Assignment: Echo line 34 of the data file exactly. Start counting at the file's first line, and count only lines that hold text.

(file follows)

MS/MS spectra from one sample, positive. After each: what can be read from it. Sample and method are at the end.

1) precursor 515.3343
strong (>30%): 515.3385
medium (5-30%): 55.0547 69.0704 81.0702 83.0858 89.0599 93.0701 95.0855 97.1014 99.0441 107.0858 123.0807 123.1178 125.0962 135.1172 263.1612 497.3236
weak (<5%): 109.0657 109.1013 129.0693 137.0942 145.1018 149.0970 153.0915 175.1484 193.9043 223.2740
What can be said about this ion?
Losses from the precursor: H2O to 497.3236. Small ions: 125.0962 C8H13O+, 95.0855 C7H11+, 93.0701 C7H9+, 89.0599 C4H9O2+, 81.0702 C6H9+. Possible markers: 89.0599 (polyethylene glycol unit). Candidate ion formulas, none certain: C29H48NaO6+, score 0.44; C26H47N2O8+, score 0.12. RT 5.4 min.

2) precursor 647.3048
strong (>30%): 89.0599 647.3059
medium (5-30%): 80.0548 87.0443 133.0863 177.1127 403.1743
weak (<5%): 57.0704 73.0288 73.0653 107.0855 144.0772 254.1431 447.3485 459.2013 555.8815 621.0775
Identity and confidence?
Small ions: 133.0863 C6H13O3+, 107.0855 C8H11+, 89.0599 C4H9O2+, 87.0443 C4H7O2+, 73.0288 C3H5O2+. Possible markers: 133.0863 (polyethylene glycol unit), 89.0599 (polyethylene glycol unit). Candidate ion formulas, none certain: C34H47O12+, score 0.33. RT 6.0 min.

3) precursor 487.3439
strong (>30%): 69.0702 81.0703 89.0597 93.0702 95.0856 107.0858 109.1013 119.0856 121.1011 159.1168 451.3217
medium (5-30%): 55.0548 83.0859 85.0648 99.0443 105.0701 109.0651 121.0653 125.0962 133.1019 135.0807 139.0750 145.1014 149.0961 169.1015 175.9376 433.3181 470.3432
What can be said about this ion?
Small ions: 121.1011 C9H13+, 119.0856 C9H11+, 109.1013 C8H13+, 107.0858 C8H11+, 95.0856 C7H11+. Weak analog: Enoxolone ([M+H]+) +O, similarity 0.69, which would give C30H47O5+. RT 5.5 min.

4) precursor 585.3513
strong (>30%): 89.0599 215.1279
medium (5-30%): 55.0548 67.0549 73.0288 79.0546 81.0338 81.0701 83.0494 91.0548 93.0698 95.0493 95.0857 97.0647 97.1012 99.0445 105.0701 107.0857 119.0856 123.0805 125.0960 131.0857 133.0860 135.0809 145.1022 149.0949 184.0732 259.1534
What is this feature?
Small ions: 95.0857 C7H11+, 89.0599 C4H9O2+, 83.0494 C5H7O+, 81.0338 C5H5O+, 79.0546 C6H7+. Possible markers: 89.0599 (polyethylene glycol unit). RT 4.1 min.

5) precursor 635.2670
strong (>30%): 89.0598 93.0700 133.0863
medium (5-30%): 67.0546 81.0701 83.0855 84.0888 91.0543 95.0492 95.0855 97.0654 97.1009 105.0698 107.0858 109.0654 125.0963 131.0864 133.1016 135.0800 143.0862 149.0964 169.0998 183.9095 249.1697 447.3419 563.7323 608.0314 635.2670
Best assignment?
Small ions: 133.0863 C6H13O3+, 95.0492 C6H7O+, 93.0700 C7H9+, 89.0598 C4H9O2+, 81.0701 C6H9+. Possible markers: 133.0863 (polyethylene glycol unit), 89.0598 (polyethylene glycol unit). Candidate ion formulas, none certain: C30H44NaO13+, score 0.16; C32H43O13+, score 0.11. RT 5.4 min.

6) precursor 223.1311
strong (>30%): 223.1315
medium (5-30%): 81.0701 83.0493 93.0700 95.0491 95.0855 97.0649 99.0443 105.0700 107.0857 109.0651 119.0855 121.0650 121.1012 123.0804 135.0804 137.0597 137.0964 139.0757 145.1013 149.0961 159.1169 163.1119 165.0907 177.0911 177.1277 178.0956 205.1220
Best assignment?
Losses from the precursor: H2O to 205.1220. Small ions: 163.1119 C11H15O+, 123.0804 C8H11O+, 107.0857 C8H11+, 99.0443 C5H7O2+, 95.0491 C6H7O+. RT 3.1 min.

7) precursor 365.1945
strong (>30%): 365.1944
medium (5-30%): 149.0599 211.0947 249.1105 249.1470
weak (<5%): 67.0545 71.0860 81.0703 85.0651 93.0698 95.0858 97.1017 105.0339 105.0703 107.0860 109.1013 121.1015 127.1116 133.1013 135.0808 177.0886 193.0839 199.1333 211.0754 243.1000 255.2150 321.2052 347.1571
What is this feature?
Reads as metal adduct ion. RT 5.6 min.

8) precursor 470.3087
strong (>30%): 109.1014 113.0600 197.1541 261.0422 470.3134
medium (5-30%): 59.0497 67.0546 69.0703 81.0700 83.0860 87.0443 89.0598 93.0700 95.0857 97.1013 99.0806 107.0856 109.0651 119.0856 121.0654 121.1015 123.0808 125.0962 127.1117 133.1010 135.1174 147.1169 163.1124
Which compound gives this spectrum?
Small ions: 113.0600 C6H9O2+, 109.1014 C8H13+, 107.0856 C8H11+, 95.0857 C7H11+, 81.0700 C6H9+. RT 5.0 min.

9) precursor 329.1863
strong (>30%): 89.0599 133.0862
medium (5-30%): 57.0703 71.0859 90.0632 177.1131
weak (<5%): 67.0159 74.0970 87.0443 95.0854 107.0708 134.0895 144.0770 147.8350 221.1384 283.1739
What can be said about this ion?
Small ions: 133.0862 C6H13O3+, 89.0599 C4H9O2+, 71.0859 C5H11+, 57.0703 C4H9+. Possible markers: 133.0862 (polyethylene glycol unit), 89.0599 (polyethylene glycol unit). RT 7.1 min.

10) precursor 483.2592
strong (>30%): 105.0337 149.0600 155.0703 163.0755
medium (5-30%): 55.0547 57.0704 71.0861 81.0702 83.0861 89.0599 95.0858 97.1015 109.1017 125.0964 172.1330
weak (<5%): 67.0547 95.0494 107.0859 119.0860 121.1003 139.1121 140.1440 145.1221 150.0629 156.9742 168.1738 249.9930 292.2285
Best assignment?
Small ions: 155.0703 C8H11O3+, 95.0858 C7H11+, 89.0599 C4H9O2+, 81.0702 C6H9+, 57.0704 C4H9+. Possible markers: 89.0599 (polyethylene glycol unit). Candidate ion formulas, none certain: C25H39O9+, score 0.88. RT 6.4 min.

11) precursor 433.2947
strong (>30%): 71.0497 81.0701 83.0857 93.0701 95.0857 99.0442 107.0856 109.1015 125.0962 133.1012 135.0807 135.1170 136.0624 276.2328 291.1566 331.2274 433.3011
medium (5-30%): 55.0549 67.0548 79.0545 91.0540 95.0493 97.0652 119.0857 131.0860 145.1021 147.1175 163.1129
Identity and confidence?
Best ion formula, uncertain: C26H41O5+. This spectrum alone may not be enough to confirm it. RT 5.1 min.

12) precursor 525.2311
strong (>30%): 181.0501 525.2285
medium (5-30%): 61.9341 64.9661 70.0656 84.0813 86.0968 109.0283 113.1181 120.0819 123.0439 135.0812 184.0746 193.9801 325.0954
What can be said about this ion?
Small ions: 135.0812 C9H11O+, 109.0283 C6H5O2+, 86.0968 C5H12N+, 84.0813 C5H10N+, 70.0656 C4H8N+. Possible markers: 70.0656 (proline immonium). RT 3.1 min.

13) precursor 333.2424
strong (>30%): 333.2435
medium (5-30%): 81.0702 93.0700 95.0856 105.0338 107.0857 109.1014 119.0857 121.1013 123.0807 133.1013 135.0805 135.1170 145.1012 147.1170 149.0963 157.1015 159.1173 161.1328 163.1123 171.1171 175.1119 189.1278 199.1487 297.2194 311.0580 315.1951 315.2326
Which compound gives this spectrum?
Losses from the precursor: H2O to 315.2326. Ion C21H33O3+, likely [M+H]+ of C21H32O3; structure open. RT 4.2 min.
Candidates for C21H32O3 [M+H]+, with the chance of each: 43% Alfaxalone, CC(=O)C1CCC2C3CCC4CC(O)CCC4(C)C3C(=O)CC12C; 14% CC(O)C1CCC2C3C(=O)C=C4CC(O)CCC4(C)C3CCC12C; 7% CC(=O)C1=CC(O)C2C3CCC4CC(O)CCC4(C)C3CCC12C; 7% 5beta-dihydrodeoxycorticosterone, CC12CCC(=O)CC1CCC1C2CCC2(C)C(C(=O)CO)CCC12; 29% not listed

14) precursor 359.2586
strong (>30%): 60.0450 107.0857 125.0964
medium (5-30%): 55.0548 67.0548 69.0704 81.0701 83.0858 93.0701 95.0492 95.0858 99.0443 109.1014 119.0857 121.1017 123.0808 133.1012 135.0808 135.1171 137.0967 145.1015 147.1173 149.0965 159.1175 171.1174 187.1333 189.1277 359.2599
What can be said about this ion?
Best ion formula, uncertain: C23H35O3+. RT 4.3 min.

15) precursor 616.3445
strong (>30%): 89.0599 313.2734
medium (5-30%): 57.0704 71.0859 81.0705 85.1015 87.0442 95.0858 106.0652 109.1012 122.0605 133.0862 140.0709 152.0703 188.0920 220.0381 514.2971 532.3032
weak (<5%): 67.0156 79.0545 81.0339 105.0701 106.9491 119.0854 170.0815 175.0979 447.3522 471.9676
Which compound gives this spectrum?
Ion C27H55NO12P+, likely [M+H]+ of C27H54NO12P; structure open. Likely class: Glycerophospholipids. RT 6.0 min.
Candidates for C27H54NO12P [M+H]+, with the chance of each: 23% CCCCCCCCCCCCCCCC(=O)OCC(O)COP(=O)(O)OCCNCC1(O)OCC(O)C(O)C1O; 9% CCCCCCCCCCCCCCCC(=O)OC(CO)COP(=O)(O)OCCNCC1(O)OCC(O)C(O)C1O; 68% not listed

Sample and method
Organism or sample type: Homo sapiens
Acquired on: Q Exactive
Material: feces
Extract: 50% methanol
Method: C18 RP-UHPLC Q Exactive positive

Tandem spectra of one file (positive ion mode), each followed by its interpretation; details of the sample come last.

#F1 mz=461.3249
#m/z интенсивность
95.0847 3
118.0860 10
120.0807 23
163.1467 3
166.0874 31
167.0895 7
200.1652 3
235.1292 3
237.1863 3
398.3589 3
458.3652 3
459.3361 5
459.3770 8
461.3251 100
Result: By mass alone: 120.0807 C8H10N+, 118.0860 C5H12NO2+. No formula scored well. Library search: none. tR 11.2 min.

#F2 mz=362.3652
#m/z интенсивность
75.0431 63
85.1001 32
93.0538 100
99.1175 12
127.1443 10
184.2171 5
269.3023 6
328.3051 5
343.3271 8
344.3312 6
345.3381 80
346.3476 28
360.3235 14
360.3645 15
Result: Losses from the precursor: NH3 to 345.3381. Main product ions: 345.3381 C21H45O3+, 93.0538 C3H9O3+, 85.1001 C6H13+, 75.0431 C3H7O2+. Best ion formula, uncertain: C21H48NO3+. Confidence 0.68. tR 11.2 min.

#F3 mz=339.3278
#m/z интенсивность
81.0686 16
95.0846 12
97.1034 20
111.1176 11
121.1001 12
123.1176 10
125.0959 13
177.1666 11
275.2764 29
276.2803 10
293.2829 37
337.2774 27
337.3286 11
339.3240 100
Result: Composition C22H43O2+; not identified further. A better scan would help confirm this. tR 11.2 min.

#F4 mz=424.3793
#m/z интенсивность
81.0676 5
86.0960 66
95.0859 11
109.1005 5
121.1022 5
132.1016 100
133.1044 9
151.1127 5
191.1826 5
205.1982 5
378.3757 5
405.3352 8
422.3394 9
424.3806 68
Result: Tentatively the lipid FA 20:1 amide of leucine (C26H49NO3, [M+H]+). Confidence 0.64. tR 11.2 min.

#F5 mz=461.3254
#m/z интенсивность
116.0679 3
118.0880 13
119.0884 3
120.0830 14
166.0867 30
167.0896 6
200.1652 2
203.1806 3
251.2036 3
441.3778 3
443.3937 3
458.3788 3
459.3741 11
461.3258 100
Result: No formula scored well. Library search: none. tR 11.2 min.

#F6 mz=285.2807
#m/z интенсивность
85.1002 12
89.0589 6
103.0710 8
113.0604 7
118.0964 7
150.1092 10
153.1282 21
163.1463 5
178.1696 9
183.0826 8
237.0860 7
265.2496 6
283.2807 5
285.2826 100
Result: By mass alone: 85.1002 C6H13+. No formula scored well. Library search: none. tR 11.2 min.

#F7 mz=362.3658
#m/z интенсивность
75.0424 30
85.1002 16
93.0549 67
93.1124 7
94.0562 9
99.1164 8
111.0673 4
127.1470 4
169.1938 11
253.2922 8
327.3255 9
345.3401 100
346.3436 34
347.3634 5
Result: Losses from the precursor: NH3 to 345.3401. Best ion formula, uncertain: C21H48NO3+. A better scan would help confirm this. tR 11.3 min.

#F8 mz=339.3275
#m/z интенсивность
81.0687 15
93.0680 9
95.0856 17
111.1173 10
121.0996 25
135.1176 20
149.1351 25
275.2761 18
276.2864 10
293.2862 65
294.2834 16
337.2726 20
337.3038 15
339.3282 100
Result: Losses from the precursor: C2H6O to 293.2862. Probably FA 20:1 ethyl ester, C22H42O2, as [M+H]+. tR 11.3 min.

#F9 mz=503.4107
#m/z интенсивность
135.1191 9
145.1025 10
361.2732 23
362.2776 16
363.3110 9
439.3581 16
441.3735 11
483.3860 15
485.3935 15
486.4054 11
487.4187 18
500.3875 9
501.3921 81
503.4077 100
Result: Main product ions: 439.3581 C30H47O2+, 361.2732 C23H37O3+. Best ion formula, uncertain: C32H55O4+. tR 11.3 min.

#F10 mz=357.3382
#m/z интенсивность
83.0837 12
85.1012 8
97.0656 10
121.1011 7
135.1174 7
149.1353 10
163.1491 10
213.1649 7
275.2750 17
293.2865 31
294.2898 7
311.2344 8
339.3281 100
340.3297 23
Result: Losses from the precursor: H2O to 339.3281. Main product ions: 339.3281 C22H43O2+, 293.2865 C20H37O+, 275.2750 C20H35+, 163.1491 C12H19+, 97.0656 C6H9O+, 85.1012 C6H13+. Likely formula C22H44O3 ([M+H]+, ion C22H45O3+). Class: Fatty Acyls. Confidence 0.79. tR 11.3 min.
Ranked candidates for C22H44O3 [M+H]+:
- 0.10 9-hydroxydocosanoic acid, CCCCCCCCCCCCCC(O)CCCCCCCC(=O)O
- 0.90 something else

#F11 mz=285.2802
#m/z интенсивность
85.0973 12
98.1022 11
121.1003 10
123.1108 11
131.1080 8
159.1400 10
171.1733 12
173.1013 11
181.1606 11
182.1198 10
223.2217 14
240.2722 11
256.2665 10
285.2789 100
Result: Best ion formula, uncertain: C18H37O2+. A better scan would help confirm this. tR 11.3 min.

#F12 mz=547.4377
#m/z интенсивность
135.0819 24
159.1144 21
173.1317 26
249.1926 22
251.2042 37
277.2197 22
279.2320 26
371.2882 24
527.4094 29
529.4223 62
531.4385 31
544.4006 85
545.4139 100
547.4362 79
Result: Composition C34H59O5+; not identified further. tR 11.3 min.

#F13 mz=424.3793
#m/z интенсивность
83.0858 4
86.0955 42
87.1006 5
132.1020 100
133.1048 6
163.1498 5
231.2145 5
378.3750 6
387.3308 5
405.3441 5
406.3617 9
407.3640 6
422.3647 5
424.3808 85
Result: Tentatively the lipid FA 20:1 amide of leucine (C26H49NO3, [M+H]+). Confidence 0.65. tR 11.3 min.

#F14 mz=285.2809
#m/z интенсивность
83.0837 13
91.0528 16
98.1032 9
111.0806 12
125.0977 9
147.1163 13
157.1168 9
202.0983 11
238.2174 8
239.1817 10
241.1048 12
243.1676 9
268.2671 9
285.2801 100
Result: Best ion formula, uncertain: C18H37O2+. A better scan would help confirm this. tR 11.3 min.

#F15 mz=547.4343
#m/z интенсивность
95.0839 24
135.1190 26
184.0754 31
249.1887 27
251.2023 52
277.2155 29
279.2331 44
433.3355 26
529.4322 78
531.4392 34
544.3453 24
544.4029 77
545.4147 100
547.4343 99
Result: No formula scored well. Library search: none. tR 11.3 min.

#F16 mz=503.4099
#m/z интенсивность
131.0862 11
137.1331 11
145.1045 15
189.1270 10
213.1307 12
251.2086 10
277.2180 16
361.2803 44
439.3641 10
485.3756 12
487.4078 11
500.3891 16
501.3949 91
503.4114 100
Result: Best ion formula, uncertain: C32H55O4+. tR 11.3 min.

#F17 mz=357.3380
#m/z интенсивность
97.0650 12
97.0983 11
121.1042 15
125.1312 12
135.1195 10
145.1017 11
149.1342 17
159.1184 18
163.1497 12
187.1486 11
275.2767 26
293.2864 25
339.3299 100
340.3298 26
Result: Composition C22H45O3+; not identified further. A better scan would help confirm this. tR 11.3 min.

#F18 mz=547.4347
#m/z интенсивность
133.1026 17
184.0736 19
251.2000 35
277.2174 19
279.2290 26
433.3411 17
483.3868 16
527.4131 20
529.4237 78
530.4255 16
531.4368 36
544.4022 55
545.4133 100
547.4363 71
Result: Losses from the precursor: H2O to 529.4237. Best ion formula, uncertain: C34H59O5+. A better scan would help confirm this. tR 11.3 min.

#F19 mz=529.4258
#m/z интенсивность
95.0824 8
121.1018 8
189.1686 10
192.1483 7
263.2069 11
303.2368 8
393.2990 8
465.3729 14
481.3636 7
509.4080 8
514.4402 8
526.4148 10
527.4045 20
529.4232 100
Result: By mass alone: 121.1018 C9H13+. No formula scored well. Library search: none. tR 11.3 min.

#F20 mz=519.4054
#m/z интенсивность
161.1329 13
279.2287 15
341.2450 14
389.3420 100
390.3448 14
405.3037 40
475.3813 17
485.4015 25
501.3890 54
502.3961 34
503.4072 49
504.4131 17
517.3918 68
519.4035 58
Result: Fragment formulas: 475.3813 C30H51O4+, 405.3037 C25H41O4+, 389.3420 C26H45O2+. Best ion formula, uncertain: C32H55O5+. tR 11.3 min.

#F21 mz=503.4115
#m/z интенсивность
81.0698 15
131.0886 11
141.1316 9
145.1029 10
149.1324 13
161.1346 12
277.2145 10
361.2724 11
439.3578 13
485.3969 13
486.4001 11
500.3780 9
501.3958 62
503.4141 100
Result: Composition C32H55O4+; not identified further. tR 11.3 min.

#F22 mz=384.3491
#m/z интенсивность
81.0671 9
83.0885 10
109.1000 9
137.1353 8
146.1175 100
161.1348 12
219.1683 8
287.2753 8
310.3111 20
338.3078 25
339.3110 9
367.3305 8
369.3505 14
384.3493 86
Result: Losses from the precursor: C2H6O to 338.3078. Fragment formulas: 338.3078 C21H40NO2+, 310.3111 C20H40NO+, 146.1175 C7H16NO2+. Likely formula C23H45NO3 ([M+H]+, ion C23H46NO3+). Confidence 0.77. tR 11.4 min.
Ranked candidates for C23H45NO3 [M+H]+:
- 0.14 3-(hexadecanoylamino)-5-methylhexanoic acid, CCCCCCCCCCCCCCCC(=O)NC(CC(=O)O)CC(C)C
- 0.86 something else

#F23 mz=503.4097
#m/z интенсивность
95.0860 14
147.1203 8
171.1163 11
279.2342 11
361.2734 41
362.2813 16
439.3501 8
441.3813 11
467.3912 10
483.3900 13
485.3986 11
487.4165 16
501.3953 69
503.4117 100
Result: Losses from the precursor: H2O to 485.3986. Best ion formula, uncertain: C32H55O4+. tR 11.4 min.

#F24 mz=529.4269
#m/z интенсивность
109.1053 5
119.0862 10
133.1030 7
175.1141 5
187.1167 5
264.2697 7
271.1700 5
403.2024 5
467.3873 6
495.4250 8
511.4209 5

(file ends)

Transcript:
7) precursor 365.1945